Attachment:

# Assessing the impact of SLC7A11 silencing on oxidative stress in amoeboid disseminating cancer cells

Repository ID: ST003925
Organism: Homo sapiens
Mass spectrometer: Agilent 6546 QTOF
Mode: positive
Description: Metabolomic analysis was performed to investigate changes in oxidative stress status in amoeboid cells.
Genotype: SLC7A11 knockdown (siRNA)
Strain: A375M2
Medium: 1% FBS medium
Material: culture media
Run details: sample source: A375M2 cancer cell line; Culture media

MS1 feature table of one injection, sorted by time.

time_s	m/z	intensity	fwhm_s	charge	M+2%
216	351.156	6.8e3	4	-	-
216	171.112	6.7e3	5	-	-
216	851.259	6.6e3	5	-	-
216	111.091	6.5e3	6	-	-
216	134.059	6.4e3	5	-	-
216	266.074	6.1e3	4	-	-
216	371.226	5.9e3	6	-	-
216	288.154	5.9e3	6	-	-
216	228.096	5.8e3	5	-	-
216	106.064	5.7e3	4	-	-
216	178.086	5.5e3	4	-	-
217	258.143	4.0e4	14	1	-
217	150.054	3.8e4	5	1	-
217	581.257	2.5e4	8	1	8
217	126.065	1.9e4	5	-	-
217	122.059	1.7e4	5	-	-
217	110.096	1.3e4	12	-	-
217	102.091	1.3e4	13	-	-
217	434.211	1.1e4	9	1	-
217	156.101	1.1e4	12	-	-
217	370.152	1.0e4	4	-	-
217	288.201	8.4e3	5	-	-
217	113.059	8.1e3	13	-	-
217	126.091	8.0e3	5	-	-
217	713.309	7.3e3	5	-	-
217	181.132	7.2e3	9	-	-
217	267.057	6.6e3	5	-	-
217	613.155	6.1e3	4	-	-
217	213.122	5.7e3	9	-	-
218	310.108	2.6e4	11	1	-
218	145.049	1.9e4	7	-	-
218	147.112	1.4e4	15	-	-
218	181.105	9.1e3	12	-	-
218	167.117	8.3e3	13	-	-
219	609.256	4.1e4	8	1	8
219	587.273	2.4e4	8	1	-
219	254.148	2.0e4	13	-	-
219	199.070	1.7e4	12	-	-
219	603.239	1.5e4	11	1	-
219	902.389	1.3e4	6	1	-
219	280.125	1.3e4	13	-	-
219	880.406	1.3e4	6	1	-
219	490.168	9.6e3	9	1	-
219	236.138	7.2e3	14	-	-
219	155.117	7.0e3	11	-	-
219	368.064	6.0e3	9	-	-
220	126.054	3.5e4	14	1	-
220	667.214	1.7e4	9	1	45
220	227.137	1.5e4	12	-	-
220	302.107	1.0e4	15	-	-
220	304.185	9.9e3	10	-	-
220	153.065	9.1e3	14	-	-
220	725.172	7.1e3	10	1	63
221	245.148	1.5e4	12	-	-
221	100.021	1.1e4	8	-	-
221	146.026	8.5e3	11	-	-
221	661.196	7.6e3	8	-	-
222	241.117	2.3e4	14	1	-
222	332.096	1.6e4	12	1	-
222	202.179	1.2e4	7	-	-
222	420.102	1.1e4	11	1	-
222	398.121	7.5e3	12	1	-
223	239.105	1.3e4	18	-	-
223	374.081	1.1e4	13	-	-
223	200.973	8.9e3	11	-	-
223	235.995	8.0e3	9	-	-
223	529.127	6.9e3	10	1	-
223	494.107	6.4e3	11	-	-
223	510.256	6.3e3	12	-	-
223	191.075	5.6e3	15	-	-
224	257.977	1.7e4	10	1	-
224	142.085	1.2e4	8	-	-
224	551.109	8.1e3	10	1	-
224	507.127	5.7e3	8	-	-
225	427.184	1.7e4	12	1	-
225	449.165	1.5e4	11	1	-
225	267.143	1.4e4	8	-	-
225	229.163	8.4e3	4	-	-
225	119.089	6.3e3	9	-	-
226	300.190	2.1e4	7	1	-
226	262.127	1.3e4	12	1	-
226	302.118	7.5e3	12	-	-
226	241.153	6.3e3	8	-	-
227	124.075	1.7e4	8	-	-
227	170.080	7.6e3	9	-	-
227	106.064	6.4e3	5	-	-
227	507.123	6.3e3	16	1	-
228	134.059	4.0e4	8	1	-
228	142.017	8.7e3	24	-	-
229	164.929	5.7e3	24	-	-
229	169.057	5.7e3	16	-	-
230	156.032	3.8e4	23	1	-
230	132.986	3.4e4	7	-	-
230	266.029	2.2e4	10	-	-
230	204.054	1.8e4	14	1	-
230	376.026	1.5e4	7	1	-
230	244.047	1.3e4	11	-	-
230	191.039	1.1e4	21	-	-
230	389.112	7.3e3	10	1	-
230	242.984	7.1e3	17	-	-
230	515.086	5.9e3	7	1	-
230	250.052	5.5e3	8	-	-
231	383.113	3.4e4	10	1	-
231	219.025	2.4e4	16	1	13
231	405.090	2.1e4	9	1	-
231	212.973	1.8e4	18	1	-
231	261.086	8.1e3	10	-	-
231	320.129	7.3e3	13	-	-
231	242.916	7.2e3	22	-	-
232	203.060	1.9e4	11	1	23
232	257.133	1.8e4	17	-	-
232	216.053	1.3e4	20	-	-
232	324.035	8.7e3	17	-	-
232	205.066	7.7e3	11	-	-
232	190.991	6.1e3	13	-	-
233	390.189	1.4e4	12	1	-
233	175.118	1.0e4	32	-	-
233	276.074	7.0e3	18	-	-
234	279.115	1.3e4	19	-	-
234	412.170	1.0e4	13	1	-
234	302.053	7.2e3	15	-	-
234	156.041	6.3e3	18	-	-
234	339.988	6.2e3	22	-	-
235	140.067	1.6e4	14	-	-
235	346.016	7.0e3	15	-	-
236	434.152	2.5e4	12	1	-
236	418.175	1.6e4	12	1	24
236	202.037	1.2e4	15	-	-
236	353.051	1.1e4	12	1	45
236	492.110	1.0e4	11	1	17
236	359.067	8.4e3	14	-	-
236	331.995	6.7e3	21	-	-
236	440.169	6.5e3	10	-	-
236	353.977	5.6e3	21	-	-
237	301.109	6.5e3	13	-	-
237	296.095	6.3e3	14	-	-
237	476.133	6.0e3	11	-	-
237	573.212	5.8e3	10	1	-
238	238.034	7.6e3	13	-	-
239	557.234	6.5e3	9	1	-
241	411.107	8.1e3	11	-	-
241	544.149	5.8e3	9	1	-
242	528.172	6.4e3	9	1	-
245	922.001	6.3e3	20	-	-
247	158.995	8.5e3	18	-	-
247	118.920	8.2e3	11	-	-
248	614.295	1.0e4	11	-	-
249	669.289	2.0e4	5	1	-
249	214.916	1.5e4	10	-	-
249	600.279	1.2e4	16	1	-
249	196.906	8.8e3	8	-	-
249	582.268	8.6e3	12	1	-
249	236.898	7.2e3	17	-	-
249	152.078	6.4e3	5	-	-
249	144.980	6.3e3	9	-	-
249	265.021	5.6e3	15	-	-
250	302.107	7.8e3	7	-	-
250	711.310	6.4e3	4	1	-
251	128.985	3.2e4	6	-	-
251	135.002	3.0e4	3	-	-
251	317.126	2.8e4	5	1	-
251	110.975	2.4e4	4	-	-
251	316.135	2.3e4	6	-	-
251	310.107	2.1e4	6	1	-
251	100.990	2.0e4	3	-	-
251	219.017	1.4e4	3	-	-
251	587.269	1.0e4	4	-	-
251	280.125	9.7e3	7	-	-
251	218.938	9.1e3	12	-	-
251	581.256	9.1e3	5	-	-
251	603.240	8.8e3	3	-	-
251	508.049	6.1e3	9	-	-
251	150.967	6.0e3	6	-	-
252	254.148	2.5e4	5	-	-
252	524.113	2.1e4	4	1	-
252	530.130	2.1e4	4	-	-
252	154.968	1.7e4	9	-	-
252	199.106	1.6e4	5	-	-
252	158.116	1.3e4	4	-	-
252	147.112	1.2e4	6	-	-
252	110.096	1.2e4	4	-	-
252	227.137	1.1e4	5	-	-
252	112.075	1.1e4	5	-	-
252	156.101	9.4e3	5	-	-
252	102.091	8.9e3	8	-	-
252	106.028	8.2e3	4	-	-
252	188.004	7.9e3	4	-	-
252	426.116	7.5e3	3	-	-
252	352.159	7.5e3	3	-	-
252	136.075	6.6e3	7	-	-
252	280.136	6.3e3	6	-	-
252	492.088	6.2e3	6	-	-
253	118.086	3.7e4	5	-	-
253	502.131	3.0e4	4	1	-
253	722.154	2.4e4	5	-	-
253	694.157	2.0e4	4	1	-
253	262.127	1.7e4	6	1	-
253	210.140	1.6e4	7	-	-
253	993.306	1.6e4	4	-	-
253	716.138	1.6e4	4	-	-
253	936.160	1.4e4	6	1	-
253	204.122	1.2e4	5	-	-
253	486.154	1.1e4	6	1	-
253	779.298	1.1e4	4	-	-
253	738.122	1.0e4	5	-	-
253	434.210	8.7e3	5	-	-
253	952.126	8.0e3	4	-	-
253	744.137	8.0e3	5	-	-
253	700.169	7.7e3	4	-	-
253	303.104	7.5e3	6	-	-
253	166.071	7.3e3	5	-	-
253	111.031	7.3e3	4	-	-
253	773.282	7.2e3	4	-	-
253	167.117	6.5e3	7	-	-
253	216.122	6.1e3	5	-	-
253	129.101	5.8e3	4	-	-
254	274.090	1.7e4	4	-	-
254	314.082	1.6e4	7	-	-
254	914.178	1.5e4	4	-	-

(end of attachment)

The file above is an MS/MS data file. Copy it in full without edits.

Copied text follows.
# Assessing the impact of SLC7A11 silencing on oxidative stress in amoeboid disseminating cancer cells

Repository ID: ST003925
Organism: Homo sapiens
Mass spectrometer: Agilent 6546 QTOF
Mode: positive
Description: Metabolomic analysis was performed to investigate changes in oxidative stress status in amoeboid cells.
Genotype: SLC7A11 knockdown (siRNA)
Strain: A375M2
Medium: 1% FBS medium
Material: culture media
Run details: sample source: A375M2 cancer cell line; Culture media

MS1 feature table of one injection, sorted by time.

time_s	m/z	intensity	fwhm_s	charge	M+2%
216	351.156	6.8e3	4	-	-
216	171.112	6.7e3	5	-	-
216	851.259	6.6e3	5	-	-
216	111.091	6.5e3	6	-	-
216	134.059	6.4e3	5	-	-
216	266.074	6.1e3	4	-	-
216	371.226	5.9e3	6	-	-
216	288.154	5.9e3	6	-	-
216	228.096	5.8e3	5	-	-
216	106.064	5.7e3	4	-	-
216	178.086	5.5e3	4	-	-
217	258.143	4.0e4	14	1	-
217	150.054	3.8e4	5	1	-
217	581.257	2.5e4	8	1	8
217	126.065	1.9e4	5	-	-
217	122.059	1.7e4	5	-	-
217	110.096	1.3e4	12	-	-
217	102.091	1.3e4	13	-	-
217	434.211	1.1e4	9	1	-
217	156.101	1.1e4	12	-	-
217	370.152	1.0e4	4	-	-
217	288.201	8.4e3	5	-	-
217	113.059	8.1e3	13	-	-
217	126.091	8.0e3	5	-	-
217	713.309	7.3e3	5	-	-
217	181.132	7.2e3	9	-	-
217	267.057	6.6e3	5	-	-
217	613.155	6.1e3	4	-	-
217	213.122	5.7e3	9	-	-
218	310.108	2.6e4	11	1	-
218	145.049	1.9e4	7	-	-
218	147.112	1.4e4	15	-	-
218	181.105	9.1e3	12	-	-
218	167.117	8.3e3	13	-	-
219	609.256	4.1e4	8	1	8
219	587.273	2.4e4	8	1	-
219	254.148	2.0e4	13	-	-
219	199.070	1.7e4	12	-	-
219	603.239	1.5e4	11	1	-
219	902.389	1.3e4	6	1	-
219	280.125	1.3e4	13	-	-
219	880.406	1.3e4	6	1	-
219	490.168	9.6e3	9	1	-
219	236.138	7.2e3	14	-	-
219	155.117	7.0e3	11	-	-
219	368.064	6.0e3	9	-	-
220	126.054	3.5e4	14	1	-
220	667.214	1.7e4	9	1	45
220	227.137	1.5e4	12	-	-
220	302.107	1.0e4	15	-	-
220	304.185	9.9e3	10	-	-
220	153.065	9.1e3	14	-	-
220	725.172	7.1e3	10	1	63
221	245.148	1.5e4	12	-	-
221	100.021	1.1e4	8	-	-
221	146.026	8.5e3	11	-	-
221	661.196	7.6e3	8	-	-
222	241.117	2.3e4	14	1	-
222	332.096	1.6e4	12	1	-
222	202.179	1.2e4	7	-	-
222	420.102	1.1e4	11	1	-
222	398.121	7.5e3	12	1	-
223	239.105	1.3e4	18	-	-
223	374.081	1.1e4	13	-	-
223	200.973	8.9e3	11	-	-
223	235.995	8.0e3	9	-	-
223	529.127	6.9e3	10	1	-
223	494.107	6.4e3	11	-	-
223	510.256	6.3e3	12	-	-
223	191.075	5.6e3	15	-	-
224	257.977	1.7e4	10	1	-
224	142.085	1.2e4	8	-	-
224	551.109	8.1e3	10	1	-
224	507.127	5.7e3	8	-	-
225	427.184	1.7e4	12	1	-
225	449.165	1.5e4	11	1	-
225	267.143	1.4e4	8	-	-
225	229.163	8.4e3	4	-	-
225	119.089	6.3e3	9	-	-
226	300.190	2.1e4	7	1	-
226	262.127	1.3e4	12	1	-
226	302.118	7.5e3	12	-	-
226	241.153	6.3e3	8	-	-
227	124.075	1.7e4	8	-	-
227	170.080	7.6e3	9	-	-
227	106.064	6.4e3	5	-	-
227	507.123	6.3e3	16	1	-
228	134.059	4.0e4	8	1	-
228	142.017	8.7e3	24	-	-
229	164.929	5.7e3	24	-	-
229	169.057	5.7e3	16	-	-
230	156.032	3.8e4	23	1	-
230	132.986	3.4e4	7	-	-
230	266.029	2.2e4	10	-	-
230	204.054	1.8e4	14	1	-
230	376.026	1.5e4	7	1	-
230	244.047	1.3e4	11	-	-
230	191.039	1.1e4	21	-	-
230	389.112	7.3e3	10	1	-
230	242.984	7.1e3	17	-	-
230	515.086	5.9e3	7	1	-
230	250.052	5.5e3	8	-	-
231	383.113	3.4e4	10	1	-
231	219.025	2.4e4	16	1	13
231	405.090	2.1e4	9	1	-
231	212.973	1.8e4	18	1	-
231	261.086	8.1e3	10	-	-
231	320.129	7.3e3	13	-	-
231	242.916	7.2e3	22	-	-
232	203.060	1.9e4	11	1	23
232	257.133	1.8e4	17	-	-
232	216.053	1.3e4	20	-	-
232	324.035	8.7e3	17	-	-
232	205.066	7.7e3	11	-	-
232	190.991	6.1e3	13	-	-
233	390.189	1.4e4	12	1	-
233	175.118	1.0e4	32	-	-
233	276.074	7.0e3	18	-	-
234	279.115	1.3e4	19	-	-
234	412.170	1.0e4	13	1	-
234	302.053	7.2e3	15	-	-
234	156.041	6.3e3	18	-	-
234	339.988	6.2e3	22	-	-
235	140.067	1.6e4	14	-	-
235	346.016	7.0e3	15	-	-
236	434.152	2.5e4	12	1	-
236	418.175	1.6e4	12	1	24
236	202.037	1.2e4	15	-	-
236	353.051	1.1e4	12	1	45
236	492.110	1.0e4	11	1	17
236	359.067	8.4e3	14	-	-
236	331.995	6.7e3	21	-	-
236	440.169	6.5e3	10	-	-
236	353.977	5.6e3	21	-	-
237	301.109	6.5e3	13	-	-
237	296.095	6.3e3	14	-	-
237	476.133	6.0e3	11	-	-
237	573.212	5.8e3	10	1	-
238	238.034	7.6e3	13	-	-
239	557.234	6.5e3	9	1	-
241	411.107	8.1e3	11	-	-
241	544.149	5.8e3	9	1	-
242	528.172	6.4e3	9	1	-
245	922.001	6.3e3	20	-	-
247	158.995	8.5e3	18	-	-
247	118.920	8.2e3	11	-	-
248	614.295	1.0e4	11	-	-
249	669.289	2.0e4	5	1	-
249	214.916	1.5e4	10	-	-
249	600.279	1.2e4	16	1	-
249	196.906	8.8e3	8	-	-
249	582.268	8.6e3	12	1	-
249	236.898	7.2e3	17	-	-
249	152.078	6.4e3	5	-	-
249	144.980	6.3e3	9	-	-
249	265.021	5.6e3	15	-	-
250	302.107	7.8e3	7	-	-
250	711.310	6.4e3	4	1	-
251	128.985	3.2e4	6	-	-
251	135.002	3.0e4	3	-	-
251	317.126	2.8e4	5	1	-
251	110.975	2.4e4	4	-	-
251	316.135	2.3e4	6	-	-
251	310.107	2.1e4	6	1	-
251	100.990	2.0e4	3	-	-
251	219.017	1.4e4	3	-	-
251	587.269	1.0e4	4	-	-
251	280.125	9.7e3	7	-	-
251	218.938	9.1e3	12	-	-
251	581.256	9.1e3	5	-	-
251	603.240	8.8e3	3	-	-
251	508.049	6.1e3	9	-	-
251	150.967	6.0e3	6	-	-
252	254.148	2.5e4	5	-	-
252	524.113	2.1e4	4	1	-
252	530.130	2.1e4	4	-	-
252	154.968	1.7e4	9	-	-
252	199.106	1.6e4	5	-	-
252	158.116	1.3e4	4	-	-
252	147.112	1.2e4	6	-	-
252	110.096	1.2e4	4	-	-
252	227.137	1.1e4	5	-	-
252	112.075	1.1e4	5	-	-
252	156.101	9.4e3	5	-	-
252	102.091	8.9e3	8	-	-
252	106.028	8.2e3	4	-	-
252	188.004	7.9e3	4	-	-
252	426.116	7.5e3	3	-	-
252	352.159	7.5e3	3	-	-
252	136.075	6.6e3	7	-	-
252	280.136	6.3e3	6	-	-
252	492.088	6.2e3	6	-	-
253	118.086	3.7e4	5	-	-
253	502.131	3.0e4	4	1	-
253	722.154	2.4e4	5	-	-
253	694.157	2.0e4	4	1	-
253	262.127	1.7e4	6	1	-
253	210.140	1.6e4	7	-	-
253	993.306	1.6e4	4	-	-
253	716.138	1.6e4	4	-	-
253	936.160	1.4e4	6	1	-
253	204.122	1.2e4	5	-	-
253	486.154	1.1e4	6	1	-
253	779.298	1.1e4	4	-	-
253	738.122	1.0e4	5	-	-
253	434.210	8.7e3	5	-	-
253	952.126	8.0e3	4	-	-
253	744.137	8.0e3	5	-	-
253	700.169	7.7e3	4	-	-
253	303.104	7.5e3	6	-	-
253	166.071	7.3e3	5	-	-
253	111.031	7.3e3	4	-	-
253	773.282	7.2e3	4	-	-
253	167.117	6.5e3	7	-	-
253	216.122	6.1e3	5	-	-
253	129.101	5.8e3	4	-	-
254	274.090	1.7e4	4	-	-
254	314.082	1.6e4	7	-	-
254	914.178	1.5e4	4	-	-